Study Protocol
Transesophageal echocardiography and radionuclide angiography were performed simultaneously in the radionuclide imaging department. Arterial blood pressure, pulse oximetry and 3-lead electrocardiogram were continuously monitored throughout the study protocol. Two sets of left ventricular EF and FAC measurements were obtained for each patient, before and 15 min after starting a 5 micro gram *symbol* kg sup -1 *symbol* min sup -1 dobutamine intravenous infusion. The infusion goal was to modify left ventricular contractility, thus testing the ability of the TEE automated system to detect EF variations.
Sequences of Data Acquisition Echocardiographic images were recorded during apnea. Controlled ventilation was maintained during radionuclide angiography because of the lengthy duration of the procedure (6-12 min). Once TEE gains had been adjusted at the beginning of the procedure, they were not changed during the study protocol period. Fractional area changes determined by automated border detection were sampled at the beginning, middle, and end of the radionuclide angiography acquisition period. The FAC value considered for the comparison with angiographic EF was the average of these three measurements. All echocardiographic and radionuclide angiographic data were collected at two different periods: before and 15 min after starting the dobutamine infusion.
Statistical Analysis
Results are expressed as mean plus/minus standard deviation. Echocardiographic FAC and radionuclide EF, as well as variations before and after dobutamine administration, were compared using linear regression analysis. Intraobserver variability for radionuclide imaging and interobserver variability for TEE manually traced area determinations were expressed as the difference between two measurements divided by the mean value and multiplied by 100. Automated and manually drawn TEE FAC were compared using linear regression and bias analysis. [22] Statistical significance was determined using the Wilcoxon signed rank test for paired data; P < 0.05 was considered significant.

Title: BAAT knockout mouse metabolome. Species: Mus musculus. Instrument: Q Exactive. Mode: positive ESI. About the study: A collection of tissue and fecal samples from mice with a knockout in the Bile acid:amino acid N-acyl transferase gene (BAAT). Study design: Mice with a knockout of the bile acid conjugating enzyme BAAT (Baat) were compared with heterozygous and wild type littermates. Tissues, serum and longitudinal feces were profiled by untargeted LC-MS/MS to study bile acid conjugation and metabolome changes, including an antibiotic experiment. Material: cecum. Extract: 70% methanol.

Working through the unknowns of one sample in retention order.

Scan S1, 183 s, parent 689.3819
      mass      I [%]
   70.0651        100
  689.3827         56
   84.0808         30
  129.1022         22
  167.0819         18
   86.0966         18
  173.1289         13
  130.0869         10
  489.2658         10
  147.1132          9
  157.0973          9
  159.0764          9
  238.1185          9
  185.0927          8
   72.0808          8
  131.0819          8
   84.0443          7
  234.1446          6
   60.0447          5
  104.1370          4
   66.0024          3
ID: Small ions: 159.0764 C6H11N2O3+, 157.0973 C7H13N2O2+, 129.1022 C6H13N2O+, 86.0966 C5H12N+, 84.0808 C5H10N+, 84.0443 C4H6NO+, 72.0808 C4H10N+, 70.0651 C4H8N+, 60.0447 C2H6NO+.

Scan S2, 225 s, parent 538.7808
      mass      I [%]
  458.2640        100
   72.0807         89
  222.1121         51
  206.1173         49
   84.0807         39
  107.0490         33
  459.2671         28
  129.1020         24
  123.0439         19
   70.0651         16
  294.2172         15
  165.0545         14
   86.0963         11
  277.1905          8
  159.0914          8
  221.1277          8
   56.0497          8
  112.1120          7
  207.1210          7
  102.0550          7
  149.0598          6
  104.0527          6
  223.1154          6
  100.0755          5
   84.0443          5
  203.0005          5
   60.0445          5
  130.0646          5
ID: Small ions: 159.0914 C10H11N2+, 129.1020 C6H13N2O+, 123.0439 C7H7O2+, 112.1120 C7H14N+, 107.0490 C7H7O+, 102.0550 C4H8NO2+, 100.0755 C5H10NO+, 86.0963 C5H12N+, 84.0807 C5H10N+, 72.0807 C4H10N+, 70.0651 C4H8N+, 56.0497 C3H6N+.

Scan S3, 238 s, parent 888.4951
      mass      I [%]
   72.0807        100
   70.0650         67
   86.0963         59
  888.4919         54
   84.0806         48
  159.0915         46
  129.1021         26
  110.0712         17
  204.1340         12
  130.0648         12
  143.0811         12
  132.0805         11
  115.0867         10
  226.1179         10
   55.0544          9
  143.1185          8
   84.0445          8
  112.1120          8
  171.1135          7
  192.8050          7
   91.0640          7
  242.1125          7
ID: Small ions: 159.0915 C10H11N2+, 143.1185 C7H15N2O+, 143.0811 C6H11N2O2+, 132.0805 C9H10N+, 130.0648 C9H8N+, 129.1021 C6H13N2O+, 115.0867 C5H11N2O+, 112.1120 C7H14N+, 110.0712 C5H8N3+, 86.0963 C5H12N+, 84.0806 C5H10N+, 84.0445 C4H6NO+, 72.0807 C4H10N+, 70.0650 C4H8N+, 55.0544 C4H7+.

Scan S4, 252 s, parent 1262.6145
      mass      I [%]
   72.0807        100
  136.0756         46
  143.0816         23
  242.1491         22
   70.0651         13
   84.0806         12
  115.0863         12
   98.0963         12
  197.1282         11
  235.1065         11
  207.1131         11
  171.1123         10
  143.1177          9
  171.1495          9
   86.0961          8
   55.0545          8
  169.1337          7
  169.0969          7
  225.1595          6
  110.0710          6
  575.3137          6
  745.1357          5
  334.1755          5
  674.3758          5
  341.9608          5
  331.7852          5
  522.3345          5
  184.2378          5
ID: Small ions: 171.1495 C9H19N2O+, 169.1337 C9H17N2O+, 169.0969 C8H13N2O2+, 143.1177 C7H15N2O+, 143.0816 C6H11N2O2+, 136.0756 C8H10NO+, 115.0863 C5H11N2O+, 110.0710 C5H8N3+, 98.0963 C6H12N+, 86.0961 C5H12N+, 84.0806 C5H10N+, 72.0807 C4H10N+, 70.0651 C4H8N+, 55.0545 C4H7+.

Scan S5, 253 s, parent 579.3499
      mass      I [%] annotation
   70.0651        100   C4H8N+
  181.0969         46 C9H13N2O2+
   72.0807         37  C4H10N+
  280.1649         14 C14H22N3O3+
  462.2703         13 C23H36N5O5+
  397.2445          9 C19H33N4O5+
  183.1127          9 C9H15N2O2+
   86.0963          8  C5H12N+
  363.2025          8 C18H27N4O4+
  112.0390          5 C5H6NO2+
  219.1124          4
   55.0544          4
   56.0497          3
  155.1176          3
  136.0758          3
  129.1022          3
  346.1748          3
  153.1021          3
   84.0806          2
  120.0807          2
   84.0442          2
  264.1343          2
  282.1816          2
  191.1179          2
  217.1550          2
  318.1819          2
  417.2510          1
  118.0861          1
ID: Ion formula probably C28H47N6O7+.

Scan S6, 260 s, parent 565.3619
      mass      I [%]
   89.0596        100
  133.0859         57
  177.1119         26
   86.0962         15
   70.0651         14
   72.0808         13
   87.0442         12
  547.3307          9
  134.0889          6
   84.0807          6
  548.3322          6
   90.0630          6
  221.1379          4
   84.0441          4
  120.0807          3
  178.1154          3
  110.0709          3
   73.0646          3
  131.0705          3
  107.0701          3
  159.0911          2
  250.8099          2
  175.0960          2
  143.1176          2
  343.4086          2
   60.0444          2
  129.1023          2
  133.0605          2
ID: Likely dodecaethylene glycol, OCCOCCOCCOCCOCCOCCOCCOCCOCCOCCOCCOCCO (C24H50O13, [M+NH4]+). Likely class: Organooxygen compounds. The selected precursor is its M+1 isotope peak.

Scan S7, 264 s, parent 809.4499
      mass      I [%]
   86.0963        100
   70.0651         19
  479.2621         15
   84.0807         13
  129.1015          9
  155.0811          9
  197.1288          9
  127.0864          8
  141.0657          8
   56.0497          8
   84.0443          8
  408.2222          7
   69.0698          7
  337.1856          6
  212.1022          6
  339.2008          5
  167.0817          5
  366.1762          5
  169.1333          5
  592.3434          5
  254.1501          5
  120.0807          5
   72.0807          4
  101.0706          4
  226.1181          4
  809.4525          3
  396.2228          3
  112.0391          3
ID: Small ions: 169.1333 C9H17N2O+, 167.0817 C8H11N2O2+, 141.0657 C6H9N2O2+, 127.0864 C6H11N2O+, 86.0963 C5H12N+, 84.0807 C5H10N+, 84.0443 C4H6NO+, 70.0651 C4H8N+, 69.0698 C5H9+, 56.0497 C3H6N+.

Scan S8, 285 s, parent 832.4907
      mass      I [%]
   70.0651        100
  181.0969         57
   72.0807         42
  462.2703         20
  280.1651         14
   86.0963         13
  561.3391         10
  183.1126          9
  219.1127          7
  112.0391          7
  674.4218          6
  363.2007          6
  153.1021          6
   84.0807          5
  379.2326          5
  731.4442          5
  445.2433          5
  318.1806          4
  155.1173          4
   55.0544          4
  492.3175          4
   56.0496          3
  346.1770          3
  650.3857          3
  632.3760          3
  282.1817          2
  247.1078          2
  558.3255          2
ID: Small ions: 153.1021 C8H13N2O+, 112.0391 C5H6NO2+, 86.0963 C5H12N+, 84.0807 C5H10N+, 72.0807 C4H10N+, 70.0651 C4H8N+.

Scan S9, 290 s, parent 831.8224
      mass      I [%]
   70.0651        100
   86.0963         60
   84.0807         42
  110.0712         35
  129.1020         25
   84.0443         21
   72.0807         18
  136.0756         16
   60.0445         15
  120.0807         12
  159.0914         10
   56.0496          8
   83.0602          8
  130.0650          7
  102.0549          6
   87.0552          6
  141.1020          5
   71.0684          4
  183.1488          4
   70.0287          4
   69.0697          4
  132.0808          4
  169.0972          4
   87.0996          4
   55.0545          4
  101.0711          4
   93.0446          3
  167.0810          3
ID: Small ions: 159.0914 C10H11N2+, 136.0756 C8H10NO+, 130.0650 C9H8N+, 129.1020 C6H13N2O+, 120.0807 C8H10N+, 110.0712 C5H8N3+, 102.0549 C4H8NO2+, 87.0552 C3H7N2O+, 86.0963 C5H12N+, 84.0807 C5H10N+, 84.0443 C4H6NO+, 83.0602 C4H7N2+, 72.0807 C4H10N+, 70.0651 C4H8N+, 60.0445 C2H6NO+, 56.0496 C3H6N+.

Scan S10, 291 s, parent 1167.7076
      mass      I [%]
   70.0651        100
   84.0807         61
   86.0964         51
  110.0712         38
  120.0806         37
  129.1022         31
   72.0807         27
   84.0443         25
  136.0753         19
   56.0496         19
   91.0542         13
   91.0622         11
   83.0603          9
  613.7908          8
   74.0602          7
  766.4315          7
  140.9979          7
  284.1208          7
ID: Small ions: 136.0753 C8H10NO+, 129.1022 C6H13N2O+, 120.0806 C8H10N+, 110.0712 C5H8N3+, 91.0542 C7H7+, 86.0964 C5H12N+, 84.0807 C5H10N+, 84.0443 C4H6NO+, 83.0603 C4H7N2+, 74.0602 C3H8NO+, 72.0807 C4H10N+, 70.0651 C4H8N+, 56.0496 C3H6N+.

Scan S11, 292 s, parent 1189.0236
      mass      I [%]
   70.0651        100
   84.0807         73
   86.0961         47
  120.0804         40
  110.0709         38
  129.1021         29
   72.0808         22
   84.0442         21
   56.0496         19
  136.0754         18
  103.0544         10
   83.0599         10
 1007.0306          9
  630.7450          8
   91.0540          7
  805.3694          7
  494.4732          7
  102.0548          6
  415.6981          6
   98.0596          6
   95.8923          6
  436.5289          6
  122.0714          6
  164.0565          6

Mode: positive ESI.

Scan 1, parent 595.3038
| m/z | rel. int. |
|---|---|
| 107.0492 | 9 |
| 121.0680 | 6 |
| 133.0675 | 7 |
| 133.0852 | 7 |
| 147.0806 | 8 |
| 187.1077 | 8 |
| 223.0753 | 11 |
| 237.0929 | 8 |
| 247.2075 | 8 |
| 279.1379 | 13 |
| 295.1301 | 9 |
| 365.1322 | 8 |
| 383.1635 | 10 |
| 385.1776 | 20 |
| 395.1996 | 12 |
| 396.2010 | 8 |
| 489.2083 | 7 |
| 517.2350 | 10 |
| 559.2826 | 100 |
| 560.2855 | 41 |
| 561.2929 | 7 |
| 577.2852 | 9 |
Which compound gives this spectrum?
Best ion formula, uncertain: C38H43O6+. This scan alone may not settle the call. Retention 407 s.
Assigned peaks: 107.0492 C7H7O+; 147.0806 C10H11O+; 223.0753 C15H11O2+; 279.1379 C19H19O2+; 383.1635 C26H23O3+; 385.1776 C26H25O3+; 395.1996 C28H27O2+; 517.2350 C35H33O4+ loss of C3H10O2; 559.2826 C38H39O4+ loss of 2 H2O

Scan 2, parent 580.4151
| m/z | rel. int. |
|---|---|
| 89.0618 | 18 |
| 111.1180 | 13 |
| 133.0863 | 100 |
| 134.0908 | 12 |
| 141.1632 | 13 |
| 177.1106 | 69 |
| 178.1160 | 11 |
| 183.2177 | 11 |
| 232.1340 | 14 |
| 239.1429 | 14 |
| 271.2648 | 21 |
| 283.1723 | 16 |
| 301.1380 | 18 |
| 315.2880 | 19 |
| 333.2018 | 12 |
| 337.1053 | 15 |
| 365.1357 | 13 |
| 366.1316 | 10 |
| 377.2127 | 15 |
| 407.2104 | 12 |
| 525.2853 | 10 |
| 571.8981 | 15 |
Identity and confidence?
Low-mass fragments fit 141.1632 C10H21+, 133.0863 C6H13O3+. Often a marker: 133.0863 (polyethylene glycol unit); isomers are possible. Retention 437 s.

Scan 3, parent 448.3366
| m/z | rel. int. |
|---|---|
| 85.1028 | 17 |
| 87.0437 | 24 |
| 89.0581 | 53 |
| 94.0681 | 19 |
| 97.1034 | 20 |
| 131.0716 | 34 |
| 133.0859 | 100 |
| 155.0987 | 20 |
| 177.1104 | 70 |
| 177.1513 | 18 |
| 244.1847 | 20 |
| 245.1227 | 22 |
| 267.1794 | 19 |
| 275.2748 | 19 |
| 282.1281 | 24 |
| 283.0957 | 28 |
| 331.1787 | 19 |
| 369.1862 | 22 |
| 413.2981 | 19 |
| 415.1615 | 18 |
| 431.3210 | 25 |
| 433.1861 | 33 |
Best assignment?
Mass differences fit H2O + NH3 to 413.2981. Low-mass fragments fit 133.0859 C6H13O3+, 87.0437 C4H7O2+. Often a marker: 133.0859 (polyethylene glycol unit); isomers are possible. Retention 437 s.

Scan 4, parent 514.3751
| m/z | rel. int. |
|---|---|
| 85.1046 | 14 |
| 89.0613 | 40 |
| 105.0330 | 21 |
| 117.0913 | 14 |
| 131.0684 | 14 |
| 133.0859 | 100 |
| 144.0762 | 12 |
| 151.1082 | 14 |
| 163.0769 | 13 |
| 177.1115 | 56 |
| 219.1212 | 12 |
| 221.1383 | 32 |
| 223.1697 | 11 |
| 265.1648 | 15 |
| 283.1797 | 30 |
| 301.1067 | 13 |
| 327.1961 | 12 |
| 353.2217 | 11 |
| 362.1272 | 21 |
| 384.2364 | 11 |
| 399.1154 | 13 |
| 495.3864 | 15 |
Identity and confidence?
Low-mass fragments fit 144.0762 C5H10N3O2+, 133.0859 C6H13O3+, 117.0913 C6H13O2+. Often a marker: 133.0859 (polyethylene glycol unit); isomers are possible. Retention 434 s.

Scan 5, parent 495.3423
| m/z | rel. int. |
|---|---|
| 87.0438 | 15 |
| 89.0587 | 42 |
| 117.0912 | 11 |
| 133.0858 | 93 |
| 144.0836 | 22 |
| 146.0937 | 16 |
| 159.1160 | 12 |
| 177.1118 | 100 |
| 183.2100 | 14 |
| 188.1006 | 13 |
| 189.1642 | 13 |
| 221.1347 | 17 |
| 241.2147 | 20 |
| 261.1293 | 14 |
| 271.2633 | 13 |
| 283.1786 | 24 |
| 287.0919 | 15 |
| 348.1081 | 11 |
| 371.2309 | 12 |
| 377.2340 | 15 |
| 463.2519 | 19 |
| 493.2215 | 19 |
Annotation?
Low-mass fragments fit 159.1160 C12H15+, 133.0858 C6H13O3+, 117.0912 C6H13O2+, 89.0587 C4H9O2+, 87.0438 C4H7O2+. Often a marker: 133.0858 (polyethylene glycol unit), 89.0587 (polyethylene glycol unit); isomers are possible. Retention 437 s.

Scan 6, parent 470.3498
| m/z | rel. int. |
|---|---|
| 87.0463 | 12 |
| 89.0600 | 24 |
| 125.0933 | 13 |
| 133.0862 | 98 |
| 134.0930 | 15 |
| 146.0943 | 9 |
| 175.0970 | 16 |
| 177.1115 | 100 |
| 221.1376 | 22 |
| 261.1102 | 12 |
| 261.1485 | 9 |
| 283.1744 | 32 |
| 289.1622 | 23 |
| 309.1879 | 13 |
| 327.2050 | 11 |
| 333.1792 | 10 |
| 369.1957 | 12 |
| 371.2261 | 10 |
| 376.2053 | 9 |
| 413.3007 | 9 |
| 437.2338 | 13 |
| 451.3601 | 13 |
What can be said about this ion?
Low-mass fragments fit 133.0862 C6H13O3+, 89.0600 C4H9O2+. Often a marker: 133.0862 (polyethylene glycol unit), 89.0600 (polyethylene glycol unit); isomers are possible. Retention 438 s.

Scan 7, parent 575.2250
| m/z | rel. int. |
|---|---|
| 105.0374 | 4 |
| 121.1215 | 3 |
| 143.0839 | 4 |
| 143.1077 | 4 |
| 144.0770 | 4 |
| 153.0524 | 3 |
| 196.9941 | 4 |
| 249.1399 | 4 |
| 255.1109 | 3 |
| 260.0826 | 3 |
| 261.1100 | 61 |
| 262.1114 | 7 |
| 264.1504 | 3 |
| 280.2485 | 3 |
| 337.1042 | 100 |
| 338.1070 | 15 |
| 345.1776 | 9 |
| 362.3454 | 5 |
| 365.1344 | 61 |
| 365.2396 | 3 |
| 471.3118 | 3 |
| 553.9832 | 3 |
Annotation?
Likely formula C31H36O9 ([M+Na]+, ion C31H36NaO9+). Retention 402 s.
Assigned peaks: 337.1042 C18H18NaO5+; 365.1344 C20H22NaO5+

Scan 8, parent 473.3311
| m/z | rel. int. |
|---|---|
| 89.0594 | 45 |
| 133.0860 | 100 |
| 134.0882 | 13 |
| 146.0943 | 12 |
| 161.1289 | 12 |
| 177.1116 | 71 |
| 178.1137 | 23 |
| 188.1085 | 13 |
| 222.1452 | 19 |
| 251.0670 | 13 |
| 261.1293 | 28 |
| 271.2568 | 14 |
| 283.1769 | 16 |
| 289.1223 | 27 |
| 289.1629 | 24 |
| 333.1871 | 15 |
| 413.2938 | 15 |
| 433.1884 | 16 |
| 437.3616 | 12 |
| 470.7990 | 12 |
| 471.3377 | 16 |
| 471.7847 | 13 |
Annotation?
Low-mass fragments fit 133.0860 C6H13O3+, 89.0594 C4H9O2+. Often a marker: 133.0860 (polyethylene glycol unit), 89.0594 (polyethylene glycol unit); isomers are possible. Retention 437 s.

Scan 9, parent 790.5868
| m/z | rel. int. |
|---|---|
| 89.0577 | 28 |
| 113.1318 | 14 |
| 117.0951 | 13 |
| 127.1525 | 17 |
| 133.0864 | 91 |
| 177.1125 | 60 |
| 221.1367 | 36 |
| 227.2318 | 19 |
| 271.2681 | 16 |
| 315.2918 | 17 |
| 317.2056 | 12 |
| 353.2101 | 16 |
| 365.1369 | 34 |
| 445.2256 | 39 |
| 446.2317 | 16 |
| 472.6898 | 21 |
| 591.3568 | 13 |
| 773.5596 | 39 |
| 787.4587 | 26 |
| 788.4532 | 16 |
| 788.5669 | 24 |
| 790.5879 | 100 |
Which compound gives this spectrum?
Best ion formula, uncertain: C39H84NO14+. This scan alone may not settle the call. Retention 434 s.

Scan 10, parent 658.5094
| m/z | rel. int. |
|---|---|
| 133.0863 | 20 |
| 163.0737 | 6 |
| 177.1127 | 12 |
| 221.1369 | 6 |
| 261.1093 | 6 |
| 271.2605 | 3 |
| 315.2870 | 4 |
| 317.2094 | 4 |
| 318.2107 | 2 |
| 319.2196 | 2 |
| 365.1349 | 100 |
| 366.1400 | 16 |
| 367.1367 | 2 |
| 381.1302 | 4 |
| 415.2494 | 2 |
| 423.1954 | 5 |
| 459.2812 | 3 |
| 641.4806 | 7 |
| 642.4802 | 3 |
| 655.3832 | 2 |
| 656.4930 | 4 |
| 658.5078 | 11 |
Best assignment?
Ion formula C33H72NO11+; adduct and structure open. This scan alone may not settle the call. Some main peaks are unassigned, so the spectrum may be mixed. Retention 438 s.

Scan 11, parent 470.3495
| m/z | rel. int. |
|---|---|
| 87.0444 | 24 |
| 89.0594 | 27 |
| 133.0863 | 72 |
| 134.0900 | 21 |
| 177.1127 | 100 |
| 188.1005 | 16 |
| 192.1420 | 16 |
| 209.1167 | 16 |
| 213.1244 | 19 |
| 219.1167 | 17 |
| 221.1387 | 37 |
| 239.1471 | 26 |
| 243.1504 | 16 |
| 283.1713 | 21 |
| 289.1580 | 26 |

Results
Patients
No complication occurred during the study protocol. One patient could not be included in the study because of insufficient endocardial definition on TEE. Patients' demographic characteristics are given in Table 1. Six of ten patients had a poor left ventricular function confirmed by a radionuclide EF < 50%. Among those six patients, two documented minor segmental wall motion abnormalities visualized on the short-axis view of the left ventricle, in the anterior and lateral walls and in the posterior wall, respectively. These wall motion abnormalities were not modified by dobutamine infusion. No segmental wall motion abnormality was noted in the four patients having a good left ventricular radionuclide EF (> 50%).
Table 1. Patient Demographics
Image not available
Table 1. Patient Demographics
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Comparison between Automated Fractional Area Changes and Radionuclide Ejection Fraction
Transesophageal echocardiographic automated FAC measurements were performed easily. After the left ventricular short-axis view was visualized, an interval of 1-2 min was necessary to adjust gains and draw the region of interest. The intraobserver variability coefficient for radionuclide EF was 1.0% plus/minus 3.6%. A strong correlation was documented between TEE automated FAC and radionuclide EF (Figure 3). Variations of radionuclide EF before and after dobutamine intravenous infusion were also correlated to automated FAC variations (Figure 4). The mean values of radionuclide EF were, respectively, 51% plus/minus 17% (range 19-72%) before, and 58% plus/minus 21% (range 20-89%) after dobutamine infusion. The increase in radionuclide EF was significant (P < 0.01, Wilcoxon test), and varied from 0% to 17%. The mean values for TEE automated FAC were, respectively, 41% plus/minus 15% (range 17-62%) before, and 51 plus/minus 20% (range 17-80%) after dobutamine infusion. The rise in automated FAC also was significant (P < 0.01, Wilcoxon test), and varied from 0% to 18%; however, this increment was less than 10% for five patients.
Figure 3. Comparison between transesophageal automated fractional area changes and radionuclide ejection fraction. Regression line was not statistically different from the identity line (P = 0.74).
Figure 3. Comparison between transesophageal automated fractional area changes and radionuclide ejection fraction. Regression line was not statistically different from the identity line (P = 0.74).